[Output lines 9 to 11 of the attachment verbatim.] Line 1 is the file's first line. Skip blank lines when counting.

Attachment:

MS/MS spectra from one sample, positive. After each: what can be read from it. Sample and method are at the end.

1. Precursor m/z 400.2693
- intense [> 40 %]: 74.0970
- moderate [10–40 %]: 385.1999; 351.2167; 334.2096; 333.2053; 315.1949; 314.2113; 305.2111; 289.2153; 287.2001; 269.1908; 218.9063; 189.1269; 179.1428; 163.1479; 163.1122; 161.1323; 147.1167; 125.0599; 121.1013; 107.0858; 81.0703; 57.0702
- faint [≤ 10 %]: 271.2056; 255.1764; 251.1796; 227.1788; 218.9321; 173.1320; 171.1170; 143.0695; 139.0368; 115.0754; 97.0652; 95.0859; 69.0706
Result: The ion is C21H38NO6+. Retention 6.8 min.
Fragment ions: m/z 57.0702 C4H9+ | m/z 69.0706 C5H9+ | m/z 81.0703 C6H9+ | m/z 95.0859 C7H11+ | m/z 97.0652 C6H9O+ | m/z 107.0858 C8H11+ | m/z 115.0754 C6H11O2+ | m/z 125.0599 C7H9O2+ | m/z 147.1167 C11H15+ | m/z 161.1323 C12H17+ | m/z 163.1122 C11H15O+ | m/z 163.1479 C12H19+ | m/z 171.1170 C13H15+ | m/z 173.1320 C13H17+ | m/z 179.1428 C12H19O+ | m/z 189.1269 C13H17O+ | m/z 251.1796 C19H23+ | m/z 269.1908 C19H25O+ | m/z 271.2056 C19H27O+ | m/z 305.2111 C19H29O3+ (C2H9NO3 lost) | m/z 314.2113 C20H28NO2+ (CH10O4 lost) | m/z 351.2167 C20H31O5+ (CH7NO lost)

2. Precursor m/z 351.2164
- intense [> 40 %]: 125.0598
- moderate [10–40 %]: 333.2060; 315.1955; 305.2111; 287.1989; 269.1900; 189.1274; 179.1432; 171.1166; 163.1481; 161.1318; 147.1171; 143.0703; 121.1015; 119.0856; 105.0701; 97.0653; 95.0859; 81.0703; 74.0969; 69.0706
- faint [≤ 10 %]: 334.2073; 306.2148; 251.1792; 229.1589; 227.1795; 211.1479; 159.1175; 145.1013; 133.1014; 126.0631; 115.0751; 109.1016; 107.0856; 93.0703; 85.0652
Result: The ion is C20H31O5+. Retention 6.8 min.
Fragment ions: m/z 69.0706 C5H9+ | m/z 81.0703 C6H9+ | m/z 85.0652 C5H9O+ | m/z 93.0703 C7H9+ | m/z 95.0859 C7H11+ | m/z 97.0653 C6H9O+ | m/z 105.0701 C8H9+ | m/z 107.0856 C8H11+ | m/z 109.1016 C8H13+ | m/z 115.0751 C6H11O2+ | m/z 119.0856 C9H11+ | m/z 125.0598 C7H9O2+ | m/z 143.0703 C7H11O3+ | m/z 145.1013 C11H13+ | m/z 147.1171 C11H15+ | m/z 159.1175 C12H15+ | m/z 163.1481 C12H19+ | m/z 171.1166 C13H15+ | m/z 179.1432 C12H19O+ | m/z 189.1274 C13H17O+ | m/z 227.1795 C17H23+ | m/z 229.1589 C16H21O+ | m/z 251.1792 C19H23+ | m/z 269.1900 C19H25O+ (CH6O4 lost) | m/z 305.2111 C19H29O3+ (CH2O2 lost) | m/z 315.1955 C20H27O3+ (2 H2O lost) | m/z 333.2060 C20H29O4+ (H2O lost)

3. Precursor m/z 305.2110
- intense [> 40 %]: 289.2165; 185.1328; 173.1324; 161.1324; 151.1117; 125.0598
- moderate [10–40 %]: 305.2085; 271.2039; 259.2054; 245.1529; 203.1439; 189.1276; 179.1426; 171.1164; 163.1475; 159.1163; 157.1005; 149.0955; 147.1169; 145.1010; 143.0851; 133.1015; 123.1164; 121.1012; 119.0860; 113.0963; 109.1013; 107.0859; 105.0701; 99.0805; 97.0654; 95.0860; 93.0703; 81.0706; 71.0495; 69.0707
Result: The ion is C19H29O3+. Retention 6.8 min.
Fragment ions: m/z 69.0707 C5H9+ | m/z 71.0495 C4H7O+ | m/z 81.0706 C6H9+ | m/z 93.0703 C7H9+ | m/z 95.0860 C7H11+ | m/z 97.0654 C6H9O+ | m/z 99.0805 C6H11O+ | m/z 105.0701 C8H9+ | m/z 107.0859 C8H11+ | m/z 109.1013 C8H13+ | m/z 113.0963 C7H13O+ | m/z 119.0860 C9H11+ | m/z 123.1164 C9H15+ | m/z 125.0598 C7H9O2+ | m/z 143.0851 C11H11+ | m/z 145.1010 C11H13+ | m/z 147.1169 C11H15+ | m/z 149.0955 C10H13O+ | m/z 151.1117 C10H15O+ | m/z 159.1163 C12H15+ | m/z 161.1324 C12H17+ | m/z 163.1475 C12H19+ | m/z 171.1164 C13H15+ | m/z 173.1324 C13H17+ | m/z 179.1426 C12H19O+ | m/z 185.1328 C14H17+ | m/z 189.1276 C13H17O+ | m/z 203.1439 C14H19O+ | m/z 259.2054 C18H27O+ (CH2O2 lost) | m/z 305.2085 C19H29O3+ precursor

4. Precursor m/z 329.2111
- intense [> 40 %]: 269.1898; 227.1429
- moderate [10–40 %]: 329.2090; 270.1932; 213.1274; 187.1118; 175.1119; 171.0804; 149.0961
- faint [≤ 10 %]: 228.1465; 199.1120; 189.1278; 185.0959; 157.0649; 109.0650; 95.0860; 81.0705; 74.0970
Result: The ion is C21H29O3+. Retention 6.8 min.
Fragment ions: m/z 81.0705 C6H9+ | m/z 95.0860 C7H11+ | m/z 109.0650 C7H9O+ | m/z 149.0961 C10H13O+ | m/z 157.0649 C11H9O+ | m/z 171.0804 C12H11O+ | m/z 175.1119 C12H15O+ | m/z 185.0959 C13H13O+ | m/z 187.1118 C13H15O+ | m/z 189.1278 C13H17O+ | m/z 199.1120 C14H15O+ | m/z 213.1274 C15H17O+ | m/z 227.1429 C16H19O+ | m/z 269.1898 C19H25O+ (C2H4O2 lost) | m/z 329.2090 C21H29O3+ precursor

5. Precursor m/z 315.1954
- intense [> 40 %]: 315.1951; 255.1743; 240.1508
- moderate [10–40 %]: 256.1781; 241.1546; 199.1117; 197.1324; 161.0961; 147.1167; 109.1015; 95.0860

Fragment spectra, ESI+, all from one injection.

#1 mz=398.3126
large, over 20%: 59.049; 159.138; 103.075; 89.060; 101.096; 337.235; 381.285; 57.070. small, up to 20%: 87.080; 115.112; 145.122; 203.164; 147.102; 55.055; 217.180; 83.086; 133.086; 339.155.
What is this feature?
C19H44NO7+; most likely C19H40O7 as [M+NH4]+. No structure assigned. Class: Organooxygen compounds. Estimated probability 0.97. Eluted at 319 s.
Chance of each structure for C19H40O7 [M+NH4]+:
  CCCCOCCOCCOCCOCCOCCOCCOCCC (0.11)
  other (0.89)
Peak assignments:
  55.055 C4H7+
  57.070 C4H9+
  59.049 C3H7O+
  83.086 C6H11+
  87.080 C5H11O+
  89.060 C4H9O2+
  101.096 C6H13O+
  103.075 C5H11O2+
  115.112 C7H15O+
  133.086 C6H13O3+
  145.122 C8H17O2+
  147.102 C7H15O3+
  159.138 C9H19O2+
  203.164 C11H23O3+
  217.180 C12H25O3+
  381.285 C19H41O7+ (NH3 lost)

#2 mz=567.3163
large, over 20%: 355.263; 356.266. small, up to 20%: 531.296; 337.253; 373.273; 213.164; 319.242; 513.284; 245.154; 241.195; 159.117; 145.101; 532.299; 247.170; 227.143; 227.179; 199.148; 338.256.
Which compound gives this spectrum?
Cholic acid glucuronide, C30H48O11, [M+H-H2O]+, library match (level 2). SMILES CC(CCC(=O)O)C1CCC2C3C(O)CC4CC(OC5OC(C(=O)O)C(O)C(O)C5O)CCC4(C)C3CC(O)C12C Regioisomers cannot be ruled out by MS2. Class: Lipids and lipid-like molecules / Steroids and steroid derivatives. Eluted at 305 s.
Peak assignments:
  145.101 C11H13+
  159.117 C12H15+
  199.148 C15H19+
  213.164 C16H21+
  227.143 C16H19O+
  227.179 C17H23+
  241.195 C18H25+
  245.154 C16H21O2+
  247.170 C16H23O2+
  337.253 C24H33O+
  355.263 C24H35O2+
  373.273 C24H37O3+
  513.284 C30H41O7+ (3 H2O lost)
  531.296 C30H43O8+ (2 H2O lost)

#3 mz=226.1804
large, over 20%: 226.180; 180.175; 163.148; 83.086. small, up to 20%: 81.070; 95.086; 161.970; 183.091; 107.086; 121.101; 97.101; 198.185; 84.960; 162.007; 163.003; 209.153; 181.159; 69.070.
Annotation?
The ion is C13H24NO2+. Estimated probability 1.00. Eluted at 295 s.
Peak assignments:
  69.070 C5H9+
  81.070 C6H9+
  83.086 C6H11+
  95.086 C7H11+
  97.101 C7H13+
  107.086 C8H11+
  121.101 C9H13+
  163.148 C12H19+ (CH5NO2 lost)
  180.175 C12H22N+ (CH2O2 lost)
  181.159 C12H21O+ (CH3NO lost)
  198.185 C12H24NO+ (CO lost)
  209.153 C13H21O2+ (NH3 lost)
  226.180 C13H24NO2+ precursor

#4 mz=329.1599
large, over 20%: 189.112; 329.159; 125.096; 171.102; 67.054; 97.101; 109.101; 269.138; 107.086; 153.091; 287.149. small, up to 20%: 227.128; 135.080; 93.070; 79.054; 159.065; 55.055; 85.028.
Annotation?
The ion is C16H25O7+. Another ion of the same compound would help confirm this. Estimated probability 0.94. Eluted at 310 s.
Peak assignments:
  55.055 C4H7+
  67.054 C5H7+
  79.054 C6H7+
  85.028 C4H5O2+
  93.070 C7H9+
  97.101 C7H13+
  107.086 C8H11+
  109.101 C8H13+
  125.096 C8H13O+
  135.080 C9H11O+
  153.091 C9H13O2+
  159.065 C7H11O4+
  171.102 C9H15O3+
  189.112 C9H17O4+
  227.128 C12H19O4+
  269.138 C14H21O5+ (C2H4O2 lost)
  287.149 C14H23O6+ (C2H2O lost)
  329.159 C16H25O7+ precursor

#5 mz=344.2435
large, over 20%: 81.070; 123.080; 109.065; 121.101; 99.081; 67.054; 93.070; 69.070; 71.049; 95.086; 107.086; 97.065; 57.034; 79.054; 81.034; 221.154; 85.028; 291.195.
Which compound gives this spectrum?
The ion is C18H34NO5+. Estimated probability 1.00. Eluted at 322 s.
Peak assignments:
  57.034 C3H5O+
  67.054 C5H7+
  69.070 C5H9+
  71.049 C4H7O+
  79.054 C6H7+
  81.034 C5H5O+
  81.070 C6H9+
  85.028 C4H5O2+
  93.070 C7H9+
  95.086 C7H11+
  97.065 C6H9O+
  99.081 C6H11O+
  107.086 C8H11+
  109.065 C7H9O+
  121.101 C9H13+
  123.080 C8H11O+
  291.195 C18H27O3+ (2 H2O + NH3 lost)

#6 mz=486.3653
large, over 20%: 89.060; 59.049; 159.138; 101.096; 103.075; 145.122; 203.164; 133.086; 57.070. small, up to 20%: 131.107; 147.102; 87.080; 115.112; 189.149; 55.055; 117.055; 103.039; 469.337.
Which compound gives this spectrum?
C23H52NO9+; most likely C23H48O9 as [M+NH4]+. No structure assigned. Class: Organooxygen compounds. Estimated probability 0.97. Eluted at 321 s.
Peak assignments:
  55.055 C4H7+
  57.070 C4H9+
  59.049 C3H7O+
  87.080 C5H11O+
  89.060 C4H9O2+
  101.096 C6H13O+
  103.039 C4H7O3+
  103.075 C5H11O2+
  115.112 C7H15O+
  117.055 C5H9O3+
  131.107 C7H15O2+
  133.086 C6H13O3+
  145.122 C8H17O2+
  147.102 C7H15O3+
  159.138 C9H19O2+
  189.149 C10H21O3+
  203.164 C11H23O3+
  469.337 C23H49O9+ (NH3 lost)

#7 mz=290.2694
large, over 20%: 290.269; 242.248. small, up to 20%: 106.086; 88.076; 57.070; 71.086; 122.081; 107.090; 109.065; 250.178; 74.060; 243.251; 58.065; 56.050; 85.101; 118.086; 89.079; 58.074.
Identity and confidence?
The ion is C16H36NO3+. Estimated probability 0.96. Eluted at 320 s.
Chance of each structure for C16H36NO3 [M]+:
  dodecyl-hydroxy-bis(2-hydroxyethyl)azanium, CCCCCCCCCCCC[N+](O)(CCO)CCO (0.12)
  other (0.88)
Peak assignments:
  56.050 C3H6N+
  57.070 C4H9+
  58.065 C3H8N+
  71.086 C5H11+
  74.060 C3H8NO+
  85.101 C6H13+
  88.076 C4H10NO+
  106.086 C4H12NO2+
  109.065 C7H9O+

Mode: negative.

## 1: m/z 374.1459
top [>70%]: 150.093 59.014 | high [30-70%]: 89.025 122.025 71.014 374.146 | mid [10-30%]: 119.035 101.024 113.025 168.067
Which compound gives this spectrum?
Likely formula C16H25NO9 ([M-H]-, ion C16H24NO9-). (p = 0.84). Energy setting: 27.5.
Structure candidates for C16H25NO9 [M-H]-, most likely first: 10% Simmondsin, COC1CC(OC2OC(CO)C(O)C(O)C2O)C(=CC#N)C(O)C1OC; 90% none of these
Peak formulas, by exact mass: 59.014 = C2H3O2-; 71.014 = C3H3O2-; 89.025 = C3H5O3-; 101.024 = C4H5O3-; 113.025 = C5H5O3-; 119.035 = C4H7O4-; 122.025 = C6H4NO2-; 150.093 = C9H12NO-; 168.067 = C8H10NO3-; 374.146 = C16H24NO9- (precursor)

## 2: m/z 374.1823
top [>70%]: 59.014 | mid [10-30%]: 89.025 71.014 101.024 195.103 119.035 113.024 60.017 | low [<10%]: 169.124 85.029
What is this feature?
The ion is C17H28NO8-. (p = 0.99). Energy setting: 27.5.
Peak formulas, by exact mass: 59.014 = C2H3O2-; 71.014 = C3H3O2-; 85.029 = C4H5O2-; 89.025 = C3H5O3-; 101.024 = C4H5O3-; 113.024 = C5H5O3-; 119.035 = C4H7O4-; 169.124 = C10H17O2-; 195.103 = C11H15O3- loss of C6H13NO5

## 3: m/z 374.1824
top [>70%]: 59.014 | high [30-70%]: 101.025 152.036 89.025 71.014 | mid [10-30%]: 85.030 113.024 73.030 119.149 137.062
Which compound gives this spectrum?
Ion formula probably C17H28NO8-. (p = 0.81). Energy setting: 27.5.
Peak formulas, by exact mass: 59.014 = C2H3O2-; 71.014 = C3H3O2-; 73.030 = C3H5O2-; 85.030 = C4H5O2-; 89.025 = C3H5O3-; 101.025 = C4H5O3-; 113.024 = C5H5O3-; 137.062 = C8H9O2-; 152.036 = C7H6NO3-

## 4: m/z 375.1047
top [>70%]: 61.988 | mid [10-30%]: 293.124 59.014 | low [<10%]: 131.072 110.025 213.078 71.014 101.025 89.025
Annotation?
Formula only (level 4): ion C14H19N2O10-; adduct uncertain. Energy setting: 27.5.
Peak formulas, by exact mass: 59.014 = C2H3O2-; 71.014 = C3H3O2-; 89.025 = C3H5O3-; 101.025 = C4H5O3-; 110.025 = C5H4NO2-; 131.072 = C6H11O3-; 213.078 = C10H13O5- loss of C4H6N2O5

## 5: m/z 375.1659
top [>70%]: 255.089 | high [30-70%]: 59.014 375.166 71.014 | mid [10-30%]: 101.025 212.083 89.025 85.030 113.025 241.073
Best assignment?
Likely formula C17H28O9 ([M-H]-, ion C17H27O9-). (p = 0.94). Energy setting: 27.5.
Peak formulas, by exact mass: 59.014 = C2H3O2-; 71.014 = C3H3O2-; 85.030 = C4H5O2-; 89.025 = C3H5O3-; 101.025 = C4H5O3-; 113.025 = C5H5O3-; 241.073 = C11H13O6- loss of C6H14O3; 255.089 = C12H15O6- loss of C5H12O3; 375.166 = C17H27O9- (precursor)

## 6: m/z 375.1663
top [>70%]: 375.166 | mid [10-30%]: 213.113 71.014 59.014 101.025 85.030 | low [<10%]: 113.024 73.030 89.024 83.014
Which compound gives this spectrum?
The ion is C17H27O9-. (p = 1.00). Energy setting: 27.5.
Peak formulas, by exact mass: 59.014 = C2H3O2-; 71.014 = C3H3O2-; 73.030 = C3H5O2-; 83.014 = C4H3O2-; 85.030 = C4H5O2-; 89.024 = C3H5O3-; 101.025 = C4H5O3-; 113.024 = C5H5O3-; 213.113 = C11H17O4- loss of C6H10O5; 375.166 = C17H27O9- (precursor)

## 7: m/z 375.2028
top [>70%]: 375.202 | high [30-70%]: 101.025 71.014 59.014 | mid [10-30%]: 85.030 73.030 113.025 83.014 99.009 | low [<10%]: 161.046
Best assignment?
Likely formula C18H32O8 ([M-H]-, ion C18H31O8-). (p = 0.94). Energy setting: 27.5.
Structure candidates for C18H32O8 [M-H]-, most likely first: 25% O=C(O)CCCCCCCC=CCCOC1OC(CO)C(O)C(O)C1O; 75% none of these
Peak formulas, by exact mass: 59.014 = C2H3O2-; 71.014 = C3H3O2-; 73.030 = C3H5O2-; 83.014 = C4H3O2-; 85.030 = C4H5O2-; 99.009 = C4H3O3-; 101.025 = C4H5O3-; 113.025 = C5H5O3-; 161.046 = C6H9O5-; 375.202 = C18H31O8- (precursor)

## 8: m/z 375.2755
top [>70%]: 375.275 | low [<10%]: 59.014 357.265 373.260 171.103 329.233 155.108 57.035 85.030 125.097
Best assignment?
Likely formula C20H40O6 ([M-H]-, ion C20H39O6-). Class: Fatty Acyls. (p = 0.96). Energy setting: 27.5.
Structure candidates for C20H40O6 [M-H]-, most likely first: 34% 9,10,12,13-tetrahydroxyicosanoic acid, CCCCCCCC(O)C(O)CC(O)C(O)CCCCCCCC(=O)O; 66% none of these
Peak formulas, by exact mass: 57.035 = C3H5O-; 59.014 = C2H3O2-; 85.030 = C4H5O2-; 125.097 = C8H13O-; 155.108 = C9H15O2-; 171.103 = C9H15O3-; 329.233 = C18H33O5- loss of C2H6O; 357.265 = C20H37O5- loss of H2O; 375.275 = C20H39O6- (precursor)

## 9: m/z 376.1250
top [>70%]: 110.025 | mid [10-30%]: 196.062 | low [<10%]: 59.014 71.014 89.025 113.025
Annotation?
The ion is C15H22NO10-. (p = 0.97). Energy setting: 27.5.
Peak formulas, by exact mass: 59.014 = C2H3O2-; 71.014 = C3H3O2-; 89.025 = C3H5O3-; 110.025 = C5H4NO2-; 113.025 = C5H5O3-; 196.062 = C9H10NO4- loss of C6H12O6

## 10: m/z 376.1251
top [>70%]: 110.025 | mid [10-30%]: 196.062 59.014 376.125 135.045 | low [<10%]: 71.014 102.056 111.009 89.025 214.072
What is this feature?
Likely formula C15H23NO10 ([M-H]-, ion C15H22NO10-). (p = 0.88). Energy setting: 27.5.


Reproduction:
- intense [> 40 %]: 125.0598
- moderate [10–40 %]: 333.2060; 315.1955; 305.2111; 287.1989; 269.1900; 189.1274; 179.1432; 171.1166; 163.1481; 161.1318; 147.1171; 143.0703; 121.1015; 119.0856; 105.0701; 97.0653; 95.0859; 81.0703; 74.0969; 69.0706
- faint [≤ 10 %]: 334.2073; 306.2148; 251.1792; 229.1589; 227.1795; 211.1479; 159.1175; 145.1013; 133.1014; 126.0631; 115.0751; 109.1016; 107.0856; 93.0703; 85.0652